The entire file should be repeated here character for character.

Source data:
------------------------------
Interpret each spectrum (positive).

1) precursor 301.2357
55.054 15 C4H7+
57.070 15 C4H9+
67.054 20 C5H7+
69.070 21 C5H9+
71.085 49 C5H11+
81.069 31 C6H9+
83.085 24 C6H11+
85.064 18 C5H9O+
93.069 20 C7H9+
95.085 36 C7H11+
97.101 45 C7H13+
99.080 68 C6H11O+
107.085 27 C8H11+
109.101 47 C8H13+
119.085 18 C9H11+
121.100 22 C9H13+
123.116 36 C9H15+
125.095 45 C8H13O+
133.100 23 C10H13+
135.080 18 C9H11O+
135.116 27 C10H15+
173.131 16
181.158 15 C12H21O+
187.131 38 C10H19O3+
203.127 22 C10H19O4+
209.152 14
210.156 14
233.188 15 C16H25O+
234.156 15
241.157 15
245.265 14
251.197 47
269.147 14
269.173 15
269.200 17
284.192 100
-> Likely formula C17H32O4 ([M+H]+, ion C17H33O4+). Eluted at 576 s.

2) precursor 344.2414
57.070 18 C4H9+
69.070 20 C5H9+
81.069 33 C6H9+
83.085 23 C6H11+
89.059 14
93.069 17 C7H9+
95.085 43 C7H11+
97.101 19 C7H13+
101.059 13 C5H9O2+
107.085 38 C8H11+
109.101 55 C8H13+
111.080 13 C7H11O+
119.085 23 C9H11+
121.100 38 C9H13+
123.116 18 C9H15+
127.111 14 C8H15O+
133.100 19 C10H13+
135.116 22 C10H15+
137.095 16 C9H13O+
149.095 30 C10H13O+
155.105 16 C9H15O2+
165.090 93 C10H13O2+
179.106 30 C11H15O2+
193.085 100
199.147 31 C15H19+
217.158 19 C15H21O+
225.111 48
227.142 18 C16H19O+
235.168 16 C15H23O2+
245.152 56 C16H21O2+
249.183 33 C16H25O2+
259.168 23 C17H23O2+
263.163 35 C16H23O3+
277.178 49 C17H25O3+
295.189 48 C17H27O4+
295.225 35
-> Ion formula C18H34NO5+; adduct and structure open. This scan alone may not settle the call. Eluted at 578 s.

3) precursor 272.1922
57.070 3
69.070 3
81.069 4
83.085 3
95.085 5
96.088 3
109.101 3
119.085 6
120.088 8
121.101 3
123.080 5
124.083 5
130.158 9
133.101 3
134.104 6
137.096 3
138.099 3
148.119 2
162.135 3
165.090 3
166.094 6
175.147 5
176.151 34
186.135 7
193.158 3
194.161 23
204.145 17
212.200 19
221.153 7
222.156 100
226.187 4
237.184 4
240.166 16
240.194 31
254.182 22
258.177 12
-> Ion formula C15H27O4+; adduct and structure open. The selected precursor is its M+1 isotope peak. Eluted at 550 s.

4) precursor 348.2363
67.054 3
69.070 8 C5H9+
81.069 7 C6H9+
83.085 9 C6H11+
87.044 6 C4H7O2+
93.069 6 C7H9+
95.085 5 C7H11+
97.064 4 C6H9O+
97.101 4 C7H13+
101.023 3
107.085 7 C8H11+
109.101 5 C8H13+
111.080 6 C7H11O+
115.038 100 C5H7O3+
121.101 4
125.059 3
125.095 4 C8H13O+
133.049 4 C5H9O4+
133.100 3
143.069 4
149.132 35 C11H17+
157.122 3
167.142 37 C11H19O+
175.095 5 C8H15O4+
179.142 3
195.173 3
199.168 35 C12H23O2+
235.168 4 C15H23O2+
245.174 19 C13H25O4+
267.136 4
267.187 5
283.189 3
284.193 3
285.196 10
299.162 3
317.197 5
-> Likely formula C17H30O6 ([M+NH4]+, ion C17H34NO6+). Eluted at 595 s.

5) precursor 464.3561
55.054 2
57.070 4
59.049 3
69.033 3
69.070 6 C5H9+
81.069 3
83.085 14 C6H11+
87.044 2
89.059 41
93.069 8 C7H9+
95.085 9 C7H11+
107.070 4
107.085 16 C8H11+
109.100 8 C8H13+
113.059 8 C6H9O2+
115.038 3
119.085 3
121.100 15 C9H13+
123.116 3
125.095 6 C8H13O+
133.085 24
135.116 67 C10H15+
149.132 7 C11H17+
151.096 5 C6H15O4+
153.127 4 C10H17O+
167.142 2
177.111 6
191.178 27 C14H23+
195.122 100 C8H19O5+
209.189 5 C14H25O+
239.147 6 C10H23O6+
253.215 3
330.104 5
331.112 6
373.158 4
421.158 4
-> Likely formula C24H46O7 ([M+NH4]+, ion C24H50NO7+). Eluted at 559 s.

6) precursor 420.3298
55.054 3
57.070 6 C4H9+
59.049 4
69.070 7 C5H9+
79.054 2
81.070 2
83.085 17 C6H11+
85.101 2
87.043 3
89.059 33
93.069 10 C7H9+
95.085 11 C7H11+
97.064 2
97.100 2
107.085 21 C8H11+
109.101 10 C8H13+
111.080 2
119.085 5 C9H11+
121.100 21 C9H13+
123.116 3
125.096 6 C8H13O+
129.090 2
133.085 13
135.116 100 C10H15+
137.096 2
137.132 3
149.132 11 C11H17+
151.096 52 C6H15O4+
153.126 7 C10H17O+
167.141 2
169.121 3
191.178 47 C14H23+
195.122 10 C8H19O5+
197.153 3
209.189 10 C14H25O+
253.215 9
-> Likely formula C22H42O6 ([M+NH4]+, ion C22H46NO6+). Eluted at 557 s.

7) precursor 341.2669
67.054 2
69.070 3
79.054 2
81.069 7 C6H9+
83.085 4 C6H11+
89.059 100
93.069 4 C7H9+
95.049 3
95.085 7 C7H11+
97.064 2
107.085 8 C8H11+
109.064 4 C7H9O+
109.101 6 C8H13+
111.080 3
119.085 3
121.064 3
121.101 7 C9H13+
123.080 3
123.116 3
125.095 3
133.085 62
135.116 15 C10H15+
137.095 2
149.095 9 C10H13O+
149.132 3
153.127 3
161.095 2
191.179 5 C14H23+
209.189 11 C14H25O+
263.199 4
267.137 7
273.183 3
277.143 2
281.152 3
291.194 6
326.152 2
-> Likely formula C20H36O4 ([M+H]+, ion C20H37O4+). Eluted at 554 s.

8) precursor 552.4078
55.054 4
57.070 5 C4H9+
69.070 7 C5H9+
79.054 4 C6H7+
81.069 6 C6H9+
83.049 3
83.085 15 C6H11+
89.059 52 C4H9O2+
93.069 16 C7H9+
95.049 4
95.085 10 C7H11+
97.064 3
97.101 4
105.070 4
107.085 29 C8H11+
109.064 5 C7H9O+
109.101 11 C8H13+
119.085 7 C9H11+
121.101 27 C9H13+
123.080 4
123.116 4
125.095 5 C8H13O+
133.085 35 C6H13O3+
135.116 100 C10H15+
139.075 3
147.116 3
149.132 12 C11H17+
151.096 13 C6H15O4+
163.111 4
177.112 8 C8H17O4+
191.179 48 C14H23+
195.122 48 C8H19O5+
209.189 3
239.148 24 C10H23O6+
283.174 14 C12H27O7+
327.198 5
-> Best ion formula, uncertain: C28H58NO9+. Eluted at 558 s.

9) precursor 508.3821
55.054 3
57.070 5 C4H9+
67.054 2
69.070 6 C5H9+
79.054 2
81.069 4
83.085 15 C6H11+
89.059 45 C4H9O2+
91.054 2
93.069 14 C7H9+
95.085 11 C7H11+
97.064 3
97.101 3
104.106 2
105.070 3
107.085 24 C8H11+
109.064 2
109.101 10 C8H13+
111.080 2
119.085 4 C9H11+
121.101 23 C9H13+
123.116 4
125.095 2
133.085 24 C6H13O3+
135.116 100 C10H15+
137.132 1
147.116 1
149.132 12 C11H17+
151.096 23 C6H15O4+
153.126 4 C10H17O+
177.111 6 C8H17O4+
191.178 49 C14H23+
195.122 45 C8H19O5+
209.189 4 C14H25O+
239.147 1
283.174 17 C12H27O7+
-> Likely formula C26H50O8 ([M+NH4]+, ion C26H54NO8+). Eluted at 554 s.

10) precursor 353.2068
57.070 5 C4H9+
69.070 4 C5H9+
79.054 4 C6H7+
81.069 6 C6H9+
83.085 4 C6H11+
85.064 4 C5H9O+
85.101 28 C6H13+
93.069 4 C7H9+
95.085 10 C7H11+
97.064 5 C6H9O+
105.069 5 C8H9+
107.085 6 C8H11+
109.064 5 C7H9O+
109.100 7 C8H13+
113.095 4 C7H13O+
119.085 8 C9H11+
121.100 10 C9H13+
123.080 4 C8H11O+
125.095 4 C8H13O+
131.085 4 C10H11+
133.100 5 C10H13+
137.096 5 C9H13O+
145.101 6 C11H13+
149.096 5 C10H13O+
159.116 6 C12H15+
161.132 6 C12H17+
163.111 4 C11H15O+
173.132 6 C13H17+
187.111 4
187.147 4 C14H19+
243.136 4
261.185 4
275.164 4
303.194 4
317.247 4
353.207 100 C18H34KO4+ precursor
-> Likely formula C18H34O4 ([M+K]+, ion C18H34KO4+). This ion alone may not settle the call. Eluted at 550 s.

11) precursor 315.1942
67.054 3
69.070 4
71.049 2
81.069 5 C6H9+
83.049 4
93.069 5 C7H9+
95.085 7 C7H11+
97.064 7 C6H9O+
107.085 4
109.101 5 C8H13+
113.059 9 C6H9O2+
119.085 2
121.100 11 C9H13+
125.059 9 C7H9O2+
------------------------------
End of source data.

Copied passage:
Interpret each spectrum (positive).

1) precursor 301.2357
55.054 15 C4H7+
57.070 15 C4H9+
67.054 20 C5H7+
69.070 21 C5H9+
71.085 49 C5H11+
81.069 31 C6H9+
83.085 24 C6H11+
85.064 18 C5H9O+
93.069 20 C7H9+
95.085 36 C7H11+
97.101 45 C7H13+
99.080 68 C6H11O+
107.085 27 C8H11+
109.101 47 C8H13+
119.085 18 C9H11+
121.100 22 C9H13+
123.116 36 C9H15+
125.095 45 C8H13O+
133.100 23 C10H13+
135.080 18 C9H11O+
135.116 27 C10H15+
173.131 16
181.158 15 C12H21O+
187.131 38 C10H19O3+
203.127 22 C10H19O4+
209.152 14
210.156 14
233.188 15 C16H25O+
234.156 15
241.157 15
245.265 14
251.197 47
269.147 14
269.173 15
269.200 17
284.192 100
-> Likely formula C17H32O4 ([M+H]+, ion C17H33O4+). Eluted at 576 s.

2) precursor 344.2414
57.070 18 C4H9+
69.070 20 C5H9+
81.069 33 C6H9+
83.085 23 C6H11+
89.059 14
93.069 17 C7H9+
95.085 43 C7H11+
97.101 19 C7H13+
101.059 13 C5H9O2+
107.085 38 C8H11+
109.101 55 C8H13+
111.080 13 C7H11O+
119.085 23 C9H11+
121.100 38 C9H13+
123.116 18 C9H15+
127.111 14 C8H15O+
133.100 19 C10H13+
135.116 22 C10H15+
137.095 16 C9H13O+
149.095 30 C10H13O+
155.105 16 C9H15O2+
165.090 93 C10H13O2+
179.106 30 C11H15O2+
193.085 100
199.147 31 C15H19+
217.158 19 C15H21O+
225.111 48
227.142 18 C16H19O+
235.168 16 C15H23O2+
245.152 56 C16H21O2+
249.183 33 C16H25O2+
259.168 23 C17H23O2+
263.163 35 C16H23O3+
277.178 49 C17H25O3+
295.189 48 C17H27O4+
295.225 35
-> Ion formula C18H34NO5+; adduct and structure open. This scan alone may not settle the call. Eluted at 578 s.

3) precursor 272.1922
57.070 3
69.070 3
81.069 4
83.085 3
95.085 5
96.088 3
109.101 3
119.085 6
120.088 8
121.101 3
123.080 5
124.083 5
130.158 9
133.101 3
134.104 6
137.096 3
138.099 3
148.119 2
162.135 3
165.090 3
166.094 6
175.147 5
176.151 34
186.135 7
193.158 3
194.161 23
204.145 17
212.200 19
221.153 7
222.156 100
226.187 4
237.184 4
240.166 16
240.194 31
254.182 22
258.177 12
-> Ion formula C15H27O4+; adduct and structure open. The selected precursor is its M+1 isotope peak. Eluted at 550 s.

4) precursor 348.2363
67.054 3
69.070 8 C5H9+
81.069 7 C6H9+
83.085 9 C6H11+
87.044 6 C4H7O2+
93.069 6 C7H9+
95.085 5 C7H11+
97.064 4 C6H9O+
97.101 4 C7H13+
101.023 3
107.085 7 C8H11+
109.101 5 C8H13+
111.080 6 C7H11O+
115.038 100 C5H7O3+
121.101 4
125.059 3
125.095 4 C8H13O+
133.049 4 C5H9O4+
133.100 3
143.069 4
149.132 35 C11H17+
157.122 3
167.142 37 C11H19O+
175.095 5 C8H15O4+
179.142 3
195.173 3
199.168 35 C12H23O2+
235.168 4 C15H23O2+
245.174 19 C13H25O4+
267.136 4
267.187 5
283.189 3
284.193 3
285.196 10
299.162 3
317.197 5
-> Likely formula C17H30O6 ([M+NH4]+, ion C17H34NO6+). Eluted at 595 s.

5) precursor 464.3561
55.054 2
57.070 4
59.049 3
69.033 3
69.070 6 C5H9+
81.069 3
83.085 14 C6H11+
87.044 2
89.059 41
93.069 8 C7H9+
95.085 9 C7H11+
107.070 4
107.085 16 C8H11+
109.100 8 C8H13+
113.059 8 C6H9O2+
115.038 3
119.085 3
121.100 15 C9H13+
123.116 3
125.095 6 C8H13O+
133.085 24
135.116 67 C10H15+
149.132 7 C11H17+
151.096 5 C6H15O4+
153.127 4 C10H17O+
167.142 2
177.111 6
191.178 27 C14H23+
195.122 100 C8H19O5+
209.189 5 C14H25O+
239.147 6 C10H23O6+
253.215 3
330.104 5
331.112 6
373.158 4
421.158 4
-> Likely formula C24H46O7 ([M+NH4]+, ion C24H50NO7+). Eluted at 559 s.

6) precursor 420.3298
55.054 3
57.070 6 C4H9+
59.049 4
69.070 7 C5H9+
79.054 2
81.070 2
83.085 17 C6H11+
85.101 2
87.043 3
89.059 33
93.069 10 C7H9+
95.085 11 C7H11+
97.064 2
97.100 2
107.085 21 C8H11+
109.101 10 C8H13+
111.080 2
119.085 5 C9H11+
121.100 21 C9H13+
123.116 3
125.096 6 C8H13O+
129.090 2
133.085 13
135.116 100 C10H15+
137.096 2
137.132 3
149.132 11 C11H17+
151.096 52 C6H15O4+
153.126 7 C10H17O+
167.141 2
169.121 3
191.178 47 C14H23+
195.122 10 C8H19O5+
197.153 3
209.189 10 C14H25O+
253.215 9
-> Likely formula C22H42O6 ([M+NH4]+, ion C22H46NO6+). Eluted at 557 s.

7) precursor 341.2669
67.054 2
69.070 3
79.054 2
81.069 7 C6H9+
83.085 4 C6H11+
89.059 100
93.069 4 C7H9+
95.049 3
95.085 7 C7H11+
97.064 2
107.085 8 C8H11+
109.064 4 C7H9O+
109.101 6 C8H13+
111.080 3
119.085 3
121.064 3
121.101 7 C9H13+
123.080 3
123.116 3
125.095 3
133.085 62
135.116 15 C10H15+
137.095 2
149.095 9 C10H13O+
149.132 3
153.127 3
161.095 2
191.179 5 C14H23+
209.189 11 C14H25O+
263.199 4
267.137 7
273.183 3
277.143 2
281.152 3
291.194 6
326.152 2
-> Likely formula C20H36O4 ([M+H]+, ion C20H37O4+). Eluted at 554 s.

8) precursor 552.4078
55.054 4
57.070 5 C4H9+
69.070 7 C5H9+
79.054 4 C6H7+
81.069 6 C6H9+
83.049 3
83.085 15 C6H11+
89.059 52 C4H9O2+
93.069 16 C7H9+
95.049 4
95.085 10 C7H11+
97.064 3
97.101 4
105.070 4
107.085 29 C8H11+
109.064 5 C7H9O+
109.101 11 C8H13+
119.085 7 C9H11+
121.101 27 C9H13+
123.080 4
123.116 4
125.095 5 C8H13O+
133.085 35 C6H13O3+
135.116 100 C10H15+
139.075 3
147.116 3
149.132 12 C11H17+
151.096 13 C6H15O4+
163.111 4
177.112 8 C8H17O4+
191.179 48 C14H23+
195.122 48 C8H19O5+
209.189 3
239.148 24 C10H23O6+
283.174 14 C12H27O7+
327.198 5
-> Best ion formula, uncertain: C28H58NO9+. Eluted at 558 s.

9) precursor 508.3821
55.054 3
57.070 5 C4H9+
67.054 2
69.070 6 C5H9+
79.054 2
81.069 4
83.085 15 C6H11+
89.059 45 C4H9O2+
91.054 2
93.069 14 C7H9+
95.085 11 C7H11+
97.064 3
97.101 3
104.106 2
105.070 3
107.085 24 C8H11+
109.064 2
109.101 10 C8H13+
111.080 2
119.085 4 C9H11+
121.101 23 C9H13+
123.116 4
125.095 2
133.085 24 C6H13O3+
135.116 100 C10H15+
137.132 1
147.116 1
149.132 12 C11H17+
151.096 23 C6H15O4+
153.126 4 C10H17O+
177.111 6 C8H17O4+
191.178 49 C14H23+
195.122 45 C8H19O5+
209.189 4 C14H25O+
239.147 1
283.174 17 C12H27O7+
-> Likely formula C26H50O8 ([M+NH4]+, ion C26H54NO8+). Eluted at 554 s.

10) precursor 353.2068
57.070 5 C4H9+
69.070 4 C5H9+
79.054 4 C6H7+
81.069 6 C6H9+
83.085 4 C6H11+
85.064 4 C5H9O+
85.101 28 C6H13+
93.069 4 C7H9+
95.085 10 C7H11+
97.064 5 C6H9O+
105.069 5 C8H9+
107.085 6 C8H11+
109.064 5 C7H9O+
109.100 7 C8H13+
113.095 4 C7H13O+
119.085 8 C9H11+
121.100 10 C9H13+
123.080 4 C8H11O+
125.095 4 C8H13O+
131.085 4 C10H11+
133.100 5 C10H13+
137.096 5 C9H13O+
145.101 6 C11H13+
149.096 5 C10H13O+
159.116 6 C12H15+
161.132 6 C12H17+
163.111 4 C11H15O+
173.132 6 C13H17+
187.111 4
187.147 4 C14H19+
243.136 4
261.185 4
275.164 4
303.194 4
317.247 4
353.207 100 C18H34KO4+ precursor
-> Likely formula C18H34O4 ([M+K]+, ion C18H34KO4+). This ion alone may not settle the call. Eluted at 550 s.

11) precursor 315.1942
67.054 3
69.070 4
71.049 2
81.069 5 C6H9+
83.049 4
93.069 5 C7H9+
95.085 7 C7H11+
97.064 7 C6H9O+
107.085 4
109.101 5 C8H13+
113.059 9 C6H9O2+
119.085 2
121.100 11 C9H13+
125.059 9 C7H9O2+